February 22, 2013


If you'll look carefully in the upper left hand corner of this photo taken at the Old Schoolhouse Museum in Mary Esther, Florida, you will see a dunce cap sitting on a small child sized chair.  The docent at the museum provided me with a very thorough paper that reviewed the origin of the dunce cap.  Here it is in a nutshell:

Today, the word "dunce" refers to a dull-witted, stupid person, incapable of learning.  A dunce cap was usually made of paper and schoolchildren were forced to wear it as punishment for being stupid or lazy.  The term "dunce" derives from the name of a person:  John Duns Scotus.  He was a very influential philosopher-theologian of the High Middle Ages who lived from 1266 to 1308. He advocated wearing conical hats to increase learning similar to those worn by wizards.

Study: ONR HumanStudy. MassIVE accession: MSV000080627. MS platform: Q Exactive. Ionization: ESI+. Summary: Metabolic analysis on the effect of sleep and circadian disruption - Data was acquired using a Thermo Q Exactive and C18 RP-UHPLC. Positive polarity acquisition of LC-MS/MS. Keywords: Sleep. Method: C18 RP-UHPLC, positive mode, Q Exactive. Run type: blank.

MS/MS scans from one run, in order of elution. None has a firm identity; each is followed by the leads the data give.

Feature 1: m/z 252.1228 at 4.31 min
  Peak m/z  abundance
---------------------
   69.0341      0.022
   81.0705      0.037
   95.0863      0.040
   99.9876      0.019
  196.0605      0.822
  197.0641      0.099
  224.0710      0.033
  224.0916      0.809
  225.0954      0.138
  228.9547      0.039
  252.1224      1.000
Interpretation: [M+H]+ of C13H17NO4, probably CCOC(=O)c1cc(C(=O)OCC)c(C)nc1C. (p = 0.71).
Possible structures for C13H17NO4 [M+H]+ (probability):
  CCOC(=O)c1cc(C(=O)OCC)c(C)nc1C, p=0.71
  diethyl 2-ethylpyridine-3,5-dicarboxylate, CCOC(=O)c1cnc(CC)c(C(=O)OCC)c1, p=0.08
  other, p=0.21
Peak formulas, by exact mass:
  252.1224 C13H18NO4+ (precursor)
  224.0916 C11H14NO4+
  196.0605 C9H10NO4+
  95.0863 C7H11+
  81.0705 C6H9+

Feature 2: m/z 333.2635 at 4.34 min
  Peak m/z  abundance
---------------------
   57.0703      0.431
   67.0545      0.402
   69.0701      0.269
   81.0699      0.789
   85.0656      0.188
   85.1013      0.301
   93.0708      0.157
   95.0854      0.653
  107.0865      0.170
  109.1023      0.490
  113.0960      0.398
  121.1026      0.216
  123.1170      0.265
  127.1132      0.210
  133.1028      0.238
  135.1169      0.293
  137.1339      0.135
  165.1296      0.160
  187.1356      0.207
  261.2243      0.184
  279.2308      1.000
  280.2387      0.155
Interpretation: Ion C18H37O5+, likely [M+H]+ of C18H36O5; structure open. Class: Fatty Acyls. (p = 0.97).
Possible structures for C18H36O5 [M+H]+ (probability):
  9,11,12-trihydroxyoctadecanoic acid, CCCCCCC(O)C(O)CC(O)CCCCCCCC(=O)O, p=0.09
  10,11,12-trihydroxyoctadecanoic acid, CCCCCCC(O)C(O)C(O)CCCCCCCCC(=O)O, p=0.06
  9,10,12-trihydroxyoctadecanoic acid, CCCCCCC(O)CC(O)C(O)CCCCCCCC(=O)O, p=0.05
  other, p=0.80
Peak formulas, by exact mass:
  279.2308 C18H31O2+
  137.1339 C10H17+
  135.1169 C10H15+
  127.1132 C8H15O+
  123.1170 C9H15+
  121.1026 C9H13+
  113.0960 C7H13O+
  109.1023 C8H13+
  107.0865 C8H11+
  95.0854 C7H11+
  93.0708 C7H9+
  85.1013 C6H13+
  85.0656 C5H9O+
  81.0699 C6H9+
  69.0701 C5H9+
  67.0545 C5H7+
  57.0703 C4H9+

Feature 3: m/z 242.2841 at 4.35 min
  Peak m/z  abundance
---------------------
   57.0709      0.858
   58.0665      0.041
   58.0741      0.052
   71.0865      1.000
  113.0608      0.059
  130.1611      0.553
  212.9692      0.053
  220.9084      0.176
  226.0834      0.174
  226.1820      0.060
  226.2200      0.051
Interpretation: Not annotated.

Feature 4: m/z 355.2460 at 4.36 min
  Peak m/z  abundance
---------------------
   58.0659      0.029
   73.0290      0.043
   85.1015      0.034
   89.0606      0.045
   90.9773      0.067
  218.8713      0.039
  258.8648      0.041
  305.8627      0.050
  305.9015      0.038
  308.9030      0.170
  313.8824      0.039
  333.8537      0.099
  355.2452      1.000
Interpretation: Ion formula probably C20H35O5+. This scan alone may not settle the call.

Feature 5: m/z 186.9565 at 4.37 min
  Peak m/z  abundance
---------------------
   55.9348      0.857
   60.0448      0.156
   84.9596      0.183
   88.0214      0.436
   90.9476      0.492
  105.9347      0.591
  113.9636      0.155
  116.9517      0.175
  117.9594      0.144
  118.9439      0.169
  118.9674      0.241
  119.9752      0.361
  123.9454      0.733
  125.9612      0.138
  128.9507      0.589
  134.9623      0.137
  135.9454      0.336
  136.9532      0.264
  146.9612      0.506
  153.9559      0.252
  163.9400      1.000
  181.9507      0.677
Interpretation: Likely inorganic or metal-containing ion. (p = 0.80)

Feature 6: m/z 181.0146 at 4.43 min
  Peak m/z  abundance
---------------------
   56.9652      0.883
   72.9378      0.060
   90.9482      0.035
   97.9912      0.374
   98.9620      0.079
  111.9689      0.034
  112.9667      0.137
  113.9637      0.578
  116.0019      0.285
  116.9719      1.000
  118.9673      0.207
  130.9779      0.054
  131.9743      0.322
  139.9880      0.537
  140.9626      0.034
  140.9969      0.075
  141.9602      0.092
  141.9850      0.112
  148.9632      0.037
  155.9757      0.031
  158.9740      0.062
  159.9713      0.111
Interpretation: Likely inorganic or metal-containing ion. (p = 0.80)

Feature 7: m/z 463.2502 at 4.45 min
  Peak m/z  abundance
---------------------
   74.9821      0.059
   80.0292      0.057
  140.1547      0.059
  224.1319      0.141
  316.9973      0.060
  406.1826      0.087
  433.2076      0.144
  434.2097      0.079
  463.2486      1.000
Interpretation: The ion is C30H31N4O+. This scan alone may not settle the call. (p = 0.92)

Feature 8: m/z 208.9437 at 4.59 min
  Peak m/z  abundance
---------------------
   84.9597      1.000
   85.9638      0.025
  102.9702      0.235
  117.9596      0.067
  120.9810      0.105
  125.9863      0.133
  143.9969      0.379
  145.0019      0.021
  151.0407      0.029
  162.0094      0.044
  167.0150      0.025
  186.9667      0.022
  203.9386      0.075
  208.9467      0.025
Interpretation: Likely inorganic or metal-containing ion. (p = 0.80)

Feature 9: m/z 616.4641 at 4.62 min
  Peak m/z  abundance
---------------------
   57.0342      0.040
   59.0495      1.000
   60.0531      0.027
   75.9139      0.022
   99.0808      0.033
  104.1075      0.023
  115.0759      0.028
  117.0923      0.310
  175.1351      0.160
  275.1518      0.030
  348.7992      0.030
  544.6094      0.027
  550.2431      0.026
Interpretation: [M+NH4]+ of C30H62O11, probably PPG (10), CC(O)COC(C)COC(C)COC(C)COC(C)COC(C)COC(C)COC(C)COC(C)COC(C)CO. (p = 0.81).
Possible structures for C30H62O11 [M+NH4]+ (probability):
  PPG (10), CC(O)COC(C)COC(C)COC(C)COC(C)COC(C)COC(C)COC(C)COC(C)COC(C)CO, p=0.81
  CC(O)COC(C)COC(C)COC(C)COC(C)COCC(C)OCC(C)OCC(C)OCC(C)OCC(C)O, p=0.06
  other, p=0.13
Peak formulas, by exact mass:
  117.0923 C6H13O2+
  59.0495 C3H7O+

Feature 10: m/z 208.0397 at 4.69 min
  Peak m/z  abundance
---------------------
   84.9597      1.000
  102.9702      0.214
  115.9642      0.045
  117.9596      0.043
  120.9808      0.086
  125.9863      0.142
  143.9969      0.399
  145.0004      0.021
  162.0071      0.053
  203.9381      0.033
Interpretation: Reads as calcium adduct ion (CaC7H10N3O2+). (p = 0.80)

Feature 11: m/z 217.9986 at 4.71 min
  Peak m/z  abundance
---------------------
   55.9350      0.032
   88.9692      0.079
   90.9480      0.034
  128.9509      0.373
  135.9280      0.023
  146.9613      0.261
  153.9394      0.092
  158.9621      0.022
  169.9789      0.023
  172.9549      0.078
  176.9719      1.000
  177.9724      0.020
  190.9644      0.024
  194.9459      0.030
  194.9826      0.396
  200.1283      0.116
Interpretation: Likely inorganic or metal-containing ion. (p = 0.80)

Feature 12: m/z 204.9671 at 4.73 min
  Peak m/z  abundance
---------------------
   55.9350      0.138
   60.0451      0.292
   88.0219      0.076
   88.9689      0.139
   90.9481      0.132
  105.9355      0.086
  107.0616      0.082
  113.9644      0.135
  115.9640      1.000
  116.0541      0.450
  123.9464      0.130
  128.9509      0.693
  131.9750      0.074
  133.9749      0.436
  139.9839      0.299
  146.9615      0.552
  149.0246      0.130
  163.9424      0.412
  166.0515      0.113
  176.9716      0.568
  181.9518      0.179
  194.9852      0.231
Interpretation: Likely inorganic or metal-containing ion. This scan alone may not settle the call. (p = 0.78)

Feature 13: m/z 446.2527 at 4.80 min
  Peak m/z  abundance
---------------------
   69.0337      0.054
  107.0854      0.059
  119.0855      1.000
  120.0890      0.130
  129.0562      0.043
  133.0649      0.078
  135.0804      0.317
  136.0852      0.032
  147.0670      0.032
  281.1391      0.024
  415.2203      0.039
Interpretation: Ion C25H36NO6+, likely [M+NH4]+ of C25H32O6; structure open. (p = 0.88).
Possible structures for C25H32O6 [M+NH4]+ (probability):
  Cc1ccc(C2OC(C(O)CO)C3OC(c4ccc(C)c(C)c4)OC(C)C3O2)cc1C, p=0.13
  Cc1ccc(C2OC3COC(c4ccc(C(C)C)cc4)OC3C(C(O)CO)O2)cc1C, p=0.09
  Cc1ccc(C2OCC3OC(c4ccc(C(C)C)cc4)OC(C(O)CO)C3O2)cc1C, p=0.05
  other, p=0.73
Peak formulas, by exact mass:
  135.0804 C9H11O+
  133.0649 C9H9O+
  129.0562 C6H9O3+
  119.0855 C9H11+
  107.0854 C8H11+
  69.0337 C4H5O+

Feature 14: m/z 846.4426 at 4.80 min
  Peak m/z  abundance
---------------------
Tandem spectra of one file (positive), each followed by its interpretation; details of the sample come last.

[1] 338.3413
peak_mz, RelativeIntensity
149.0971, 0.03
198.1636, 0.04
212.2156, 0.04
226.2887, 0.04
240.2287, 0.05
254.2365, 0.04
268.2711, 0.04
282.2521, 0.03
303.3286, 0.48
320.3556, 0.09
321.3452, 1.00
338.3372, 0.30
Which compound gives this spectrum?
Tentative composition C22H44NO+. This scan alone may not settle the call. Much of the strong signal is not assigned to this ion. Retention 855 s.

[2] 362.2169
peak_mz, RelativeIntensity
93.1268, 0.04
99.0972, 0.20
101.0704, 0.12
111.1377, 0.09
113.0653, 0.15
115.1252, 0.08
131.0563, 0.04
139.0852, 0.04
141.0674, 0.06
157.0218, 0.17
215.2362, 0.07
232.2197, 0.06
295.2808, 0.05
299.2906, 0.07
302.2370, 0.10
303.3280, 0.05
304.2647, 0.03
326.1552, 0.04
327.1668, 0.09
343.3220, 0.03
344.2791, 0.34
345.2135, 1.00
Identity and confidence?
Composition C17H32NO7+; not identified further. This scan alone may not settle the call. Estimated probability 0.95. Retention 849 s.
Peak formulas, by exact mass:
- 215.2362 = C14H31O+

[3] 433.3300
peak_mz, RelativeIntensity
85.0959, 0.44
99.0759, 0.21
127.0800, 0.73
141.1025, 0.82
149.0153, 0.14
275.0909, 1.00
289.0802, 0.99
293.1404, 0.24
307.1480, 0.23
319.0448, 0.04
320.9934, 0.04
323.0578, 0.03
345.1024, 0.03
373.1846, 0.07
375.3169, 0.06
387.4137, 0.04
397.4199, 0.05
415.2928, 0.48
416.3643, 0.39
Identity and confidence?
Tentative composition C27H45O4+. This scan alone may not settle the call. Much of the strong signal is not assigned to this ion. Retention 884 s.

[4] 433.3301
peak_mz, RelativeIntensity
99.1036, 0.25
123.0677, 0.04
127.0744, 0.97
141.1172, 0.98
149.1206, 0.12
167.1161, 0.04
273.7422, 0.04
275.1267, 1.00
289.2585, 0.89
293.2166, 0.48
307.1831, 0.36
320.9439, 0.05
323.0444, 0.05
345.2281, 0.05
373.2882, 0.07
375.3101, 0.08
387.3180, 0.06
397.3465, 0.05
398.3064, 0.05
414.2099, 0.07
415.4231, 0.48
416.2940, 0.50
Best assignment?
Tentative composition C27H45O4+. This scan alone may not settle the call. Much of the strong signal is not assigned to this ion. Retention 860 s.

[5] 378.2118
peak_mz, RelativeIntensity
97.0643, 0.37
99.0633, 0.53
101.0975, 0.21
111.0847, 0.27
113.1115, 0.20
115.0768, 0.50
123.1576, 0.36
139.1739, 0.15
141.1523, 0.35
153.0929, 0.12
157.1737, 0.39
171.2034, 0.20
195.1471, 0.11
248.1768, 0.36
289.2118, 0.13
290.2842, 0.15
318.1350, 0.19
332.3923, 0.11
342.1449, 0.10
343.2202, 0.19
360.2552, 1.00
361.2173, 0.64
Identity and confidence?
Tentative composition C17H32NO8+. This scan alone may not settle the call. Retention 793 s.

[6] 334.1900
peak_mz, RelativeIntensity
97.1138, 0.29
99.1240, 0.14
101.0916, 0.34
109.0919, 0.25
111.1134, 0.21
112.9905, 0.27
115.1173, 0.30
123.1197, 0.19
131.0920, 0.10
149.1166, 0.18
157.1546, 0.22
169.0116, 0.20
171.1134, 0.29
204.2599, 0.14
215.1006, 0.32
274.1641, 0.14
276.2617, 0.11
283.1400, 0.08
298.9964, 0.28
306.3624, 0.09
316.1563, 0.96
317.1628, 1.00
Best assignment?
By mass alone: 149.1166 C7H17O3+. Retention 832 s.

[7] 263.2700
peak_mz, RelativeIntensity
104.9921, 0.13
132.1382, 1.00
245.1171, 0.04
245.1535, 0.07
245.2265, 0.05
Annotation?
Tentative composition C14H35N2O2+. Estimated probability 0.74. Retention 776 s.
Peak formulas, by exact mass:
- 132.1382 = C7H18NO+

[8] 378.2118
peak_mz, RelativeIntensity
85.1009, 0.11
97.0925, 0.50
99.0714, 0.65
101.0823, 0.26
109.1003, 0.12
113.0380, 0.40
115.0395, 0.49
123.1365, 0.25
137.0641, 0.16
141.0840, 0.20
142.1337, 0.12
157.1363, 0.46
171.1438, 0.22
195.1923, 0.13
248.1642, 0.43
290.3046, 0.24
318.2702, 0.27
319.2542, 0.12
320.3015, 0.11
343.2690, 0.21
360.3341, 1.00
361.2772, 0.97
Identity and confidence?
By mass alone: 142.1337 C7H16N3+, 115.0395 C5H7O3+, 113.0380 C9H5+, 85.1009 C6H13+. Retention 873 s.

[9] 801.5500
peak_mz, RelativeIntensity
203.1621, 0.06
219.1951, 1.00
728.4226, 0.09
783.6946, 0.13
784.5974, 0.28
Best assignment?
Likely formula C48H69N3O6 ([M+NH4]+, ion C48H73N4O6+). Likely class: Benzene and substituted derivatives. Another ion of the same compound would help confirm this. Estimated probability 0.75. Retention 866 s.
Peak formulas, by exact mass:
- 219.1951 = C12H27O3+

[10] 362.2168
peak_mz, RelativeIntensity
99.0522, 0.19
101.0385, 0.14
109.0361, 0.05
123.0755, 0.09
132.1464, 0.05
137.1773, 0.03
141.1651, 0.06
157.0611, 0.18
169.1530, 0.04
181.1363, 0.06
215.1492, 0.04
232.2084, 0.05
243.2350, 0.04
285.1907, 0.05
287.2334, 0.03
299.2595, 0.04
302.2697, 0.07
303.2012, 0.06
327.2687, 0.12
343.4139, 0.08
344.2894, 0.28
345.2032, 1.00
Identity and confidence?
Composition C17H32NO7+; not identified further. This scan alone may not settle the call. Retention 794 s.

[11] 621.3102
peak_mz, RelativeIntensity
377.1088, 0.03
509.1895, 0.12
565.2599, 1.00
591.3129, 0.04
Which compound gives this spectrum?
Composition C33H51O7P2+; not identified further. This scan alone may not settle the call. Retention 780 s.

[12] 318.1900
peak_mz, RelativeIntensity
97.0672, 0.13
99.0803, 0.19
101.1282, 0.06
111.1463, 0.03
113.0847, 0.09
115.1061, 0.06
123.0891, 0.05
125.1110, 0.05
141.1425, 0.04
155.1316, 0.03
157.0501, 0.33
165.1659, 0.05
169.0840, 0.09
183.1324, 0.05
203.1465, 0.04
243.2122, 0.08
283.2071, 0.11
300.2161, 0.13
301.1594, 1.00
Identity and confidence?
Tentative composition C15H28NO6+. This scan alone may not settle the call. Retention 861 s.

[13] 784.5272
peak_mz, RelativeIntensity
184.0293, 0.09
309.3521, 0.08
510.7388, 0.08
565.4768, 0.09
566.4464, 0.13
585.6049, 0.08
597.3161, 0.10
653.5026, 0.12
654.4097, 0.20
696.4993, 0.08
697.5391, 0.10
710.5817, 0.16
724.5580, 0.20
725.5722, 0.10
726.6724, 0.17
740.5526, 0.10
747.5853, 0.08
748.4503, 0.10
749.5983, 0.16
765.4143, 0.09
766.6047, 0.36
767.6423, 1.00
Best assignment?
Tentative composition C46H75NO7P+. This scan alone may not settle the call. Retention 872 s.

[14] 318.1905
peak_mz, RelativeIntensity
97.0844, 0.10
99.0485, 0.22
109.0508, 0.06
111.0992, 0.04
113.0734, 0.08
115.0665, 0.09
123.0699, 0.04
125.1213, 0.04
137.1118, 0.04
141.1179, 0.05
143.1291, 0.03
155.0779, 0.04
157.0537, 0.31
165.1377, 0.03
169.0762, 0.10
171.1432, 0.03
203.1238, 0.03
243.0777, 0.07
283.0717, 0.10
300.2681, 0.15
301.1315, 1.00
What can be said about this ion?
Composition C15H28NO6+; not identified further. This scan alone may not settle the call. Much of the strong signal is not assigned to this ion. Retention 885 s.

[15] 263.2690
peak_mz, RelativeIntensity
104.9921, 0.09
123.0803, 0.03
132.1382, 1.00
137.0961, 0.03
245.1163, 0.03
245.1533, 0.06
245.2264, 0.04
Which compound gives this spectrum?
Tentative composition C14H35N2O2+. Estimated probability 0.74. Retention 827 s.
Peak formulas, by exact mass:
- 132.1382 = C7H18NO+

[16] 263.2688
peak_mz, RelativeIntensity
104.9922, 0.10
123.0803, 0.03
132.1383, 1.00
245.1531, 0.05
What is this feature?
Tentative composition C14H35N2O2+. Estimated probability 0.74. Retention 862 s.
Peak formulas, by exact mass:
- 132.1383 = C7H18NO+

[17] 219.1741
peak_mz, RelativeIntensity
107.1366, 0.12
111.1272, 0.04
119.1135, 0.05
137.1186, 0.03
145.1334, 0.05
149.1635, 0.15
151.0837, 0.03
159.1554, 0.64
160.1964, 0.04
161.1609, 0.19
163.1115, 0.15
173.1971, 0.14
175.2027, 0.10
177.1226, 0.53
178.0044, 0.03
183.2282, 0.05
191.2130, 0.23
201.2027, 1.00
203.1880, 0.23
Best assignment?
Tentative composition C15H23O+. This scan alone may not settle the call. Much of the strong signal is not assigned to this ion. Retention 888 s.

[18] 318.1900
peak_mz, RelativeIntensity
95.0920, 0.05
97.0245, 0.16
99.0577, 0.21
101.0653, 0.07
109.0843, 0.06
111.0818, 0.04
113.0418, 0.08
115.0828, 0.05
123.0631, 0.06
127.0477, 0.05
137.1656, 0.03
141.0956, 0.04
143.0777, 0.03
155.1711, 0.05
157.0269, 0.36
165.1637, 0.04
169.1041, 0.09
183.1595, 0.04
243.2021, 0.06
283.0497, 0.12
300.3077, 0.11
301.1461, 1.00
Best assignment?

As so often happens over time, the teachings of Scotus fell out of favor and were ridiculed and despised.  The conical hat became a symbol of ignorance instead of a symbol of learning.  By 1577, Scotus's name had been transformed into "dunce".  The first recorded reference was a "dunce table" provided for duller or poorer students in the 1624 play "The Sun's Darling" by John Ford.  The term "dunce cap" appeared for the first time in the 1840 novel "The Old Curiosity Shop" by Charles Dickens.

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